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When you combine fast-moving lift trucks with narrow, unyielding passageways, it’s not surprising that damage to doorways accounts for between 10% and 25% of all repair work in any given facility. And when a doorway is taken out of commission for repairs, it can inhibit a facility’s optimal flow, decrease productivity and cost the company real money — not to mention the repair costs!
How to Cut Doorway Repair Costs
There are a number of solutions that managers can use to help reduce the damage caused by forklifts to the doorways in their facilities, according to T.J. Kuehn, marketing manager for DBCI, a company that makes steel roll-up doors.
While enlarging the size of the doorways in a facility would help solve the problem, the costs involved with such a massive undertaking would make this approach unrealistic for most companies. A more affordable solution is the installation of a few bollards, which are short posts that can divert traffic from an area or road. By installing bollards on either side of a high-use doorway, you can slow down the traffic flowing through that entrance so that it is safer and there is less traffic.
Signage also can be used to help control the speed of forklifts as they approach doorways. Combined with reflectors, mirrors, painted pathways and other tools, signage allows managers to slow down and control forklift traffic so that there are fewer accidents and less damage to doorways.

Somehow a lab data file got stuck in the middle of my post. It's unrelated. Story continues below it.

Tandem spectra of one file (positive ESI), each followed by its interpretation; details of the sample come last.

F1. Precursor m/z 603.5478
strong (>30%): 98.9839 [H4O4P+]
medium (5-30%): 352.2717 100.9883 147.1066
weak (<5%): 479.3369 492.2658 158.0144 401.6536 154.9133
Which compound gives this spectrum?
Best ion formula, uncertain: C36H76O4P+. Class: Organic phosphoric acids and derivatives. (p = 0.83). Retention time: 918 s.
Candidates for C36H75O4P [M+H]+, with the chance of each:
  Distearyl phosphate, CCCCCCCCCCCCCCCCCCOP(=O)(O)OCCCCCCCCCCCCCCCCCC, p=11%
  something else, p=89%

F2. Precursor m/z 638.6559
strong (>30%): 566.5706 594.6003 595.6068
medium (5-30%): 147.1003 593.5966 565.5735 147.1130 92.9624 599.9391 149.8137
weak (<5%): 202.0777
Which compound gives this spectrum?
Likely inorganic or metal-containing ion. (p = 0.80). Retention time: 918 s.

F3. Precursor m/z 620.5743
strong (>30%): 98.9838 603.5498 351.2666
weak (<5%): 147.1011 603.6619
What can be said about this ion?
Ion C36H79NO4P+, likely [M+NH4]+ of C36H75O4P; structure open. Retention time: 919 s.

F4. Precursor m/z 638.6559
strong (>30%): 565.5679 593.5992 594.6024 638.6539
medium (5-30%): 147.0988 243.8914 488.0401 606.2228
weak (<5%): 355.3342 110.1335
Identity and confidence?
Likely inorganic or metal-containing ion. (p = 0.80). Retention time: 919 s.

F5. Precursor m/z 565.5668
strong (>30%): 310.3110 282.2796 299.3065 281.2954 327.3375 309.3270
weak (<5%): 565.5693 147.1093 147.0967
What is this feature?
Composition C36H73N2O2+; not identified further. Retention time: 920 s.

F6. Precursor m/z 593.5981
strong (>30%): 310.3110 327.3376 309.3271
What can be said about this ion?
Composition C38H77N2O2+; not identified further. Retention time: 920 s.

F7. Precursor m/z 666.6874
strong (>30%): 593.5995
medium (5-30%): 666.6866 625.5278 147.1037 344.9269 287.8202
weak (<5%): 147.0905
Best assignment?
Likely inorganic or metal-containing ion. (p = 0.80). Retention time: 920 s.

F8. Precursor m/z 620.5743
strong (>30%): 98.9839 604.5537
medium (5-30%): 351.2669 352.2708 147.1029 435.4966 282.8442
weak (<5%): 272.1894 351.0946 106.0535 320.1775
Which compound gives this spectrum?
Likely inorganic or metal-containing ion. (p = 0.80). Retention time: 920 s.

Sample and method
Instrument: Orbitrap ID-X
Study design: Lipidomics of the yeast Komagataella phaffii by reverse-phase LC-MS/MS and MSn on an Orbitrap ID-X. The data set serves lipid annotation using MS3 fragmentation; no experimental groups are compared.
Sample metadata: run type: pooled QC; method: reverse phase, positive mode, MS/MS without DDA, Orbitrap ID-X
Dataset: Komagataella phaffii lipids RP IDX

Improve Operator Awareness
Along with signage comes something that isn’t a product at all: Training. One of the easiest and most affordable ways to reduce the cost of damage forklifts cause to doorways is to simply train operators to be more cautious while moving through them.
Another solution is rubber guide tracks that can be installed on the sides and jambs of high-use doorways, according to Kuehn. These tracks help reduce the amount of impact damage done to doorways, absorbing the blow so the the structural integrity of the doorway is less likely to be affected.
“These guide tracks are specifically targeted to the freight industry and are manufactured in one size: The standard ten-foot for freight terminals,” Kuehn wrote recently as a guest blogger on the website Today’s Facility Manager.
Doors with Lockable Panels
When it comes to repairing doors, managers can reduce their costs by converting their single-piece doors — which are made by panels that are permanently seamed together — with doors that feature panels that are locked into place, yet removable if damage should occur. Not only does this reduce repair costs, but these types of repairs usually can be done on site and are quicker, so the doorway can be put back into service faster, reducing lost productivity.
“Repair costs will always be a factor in freight terminal management,” Kuehn wrote. “There’s simply no way around it given the speed and constant flux necessary in its operation. The good news is managers can look for doors and related components that mitigate the need for repair. It’s the least that can be done in an industry that quietly keeps this nation moving.”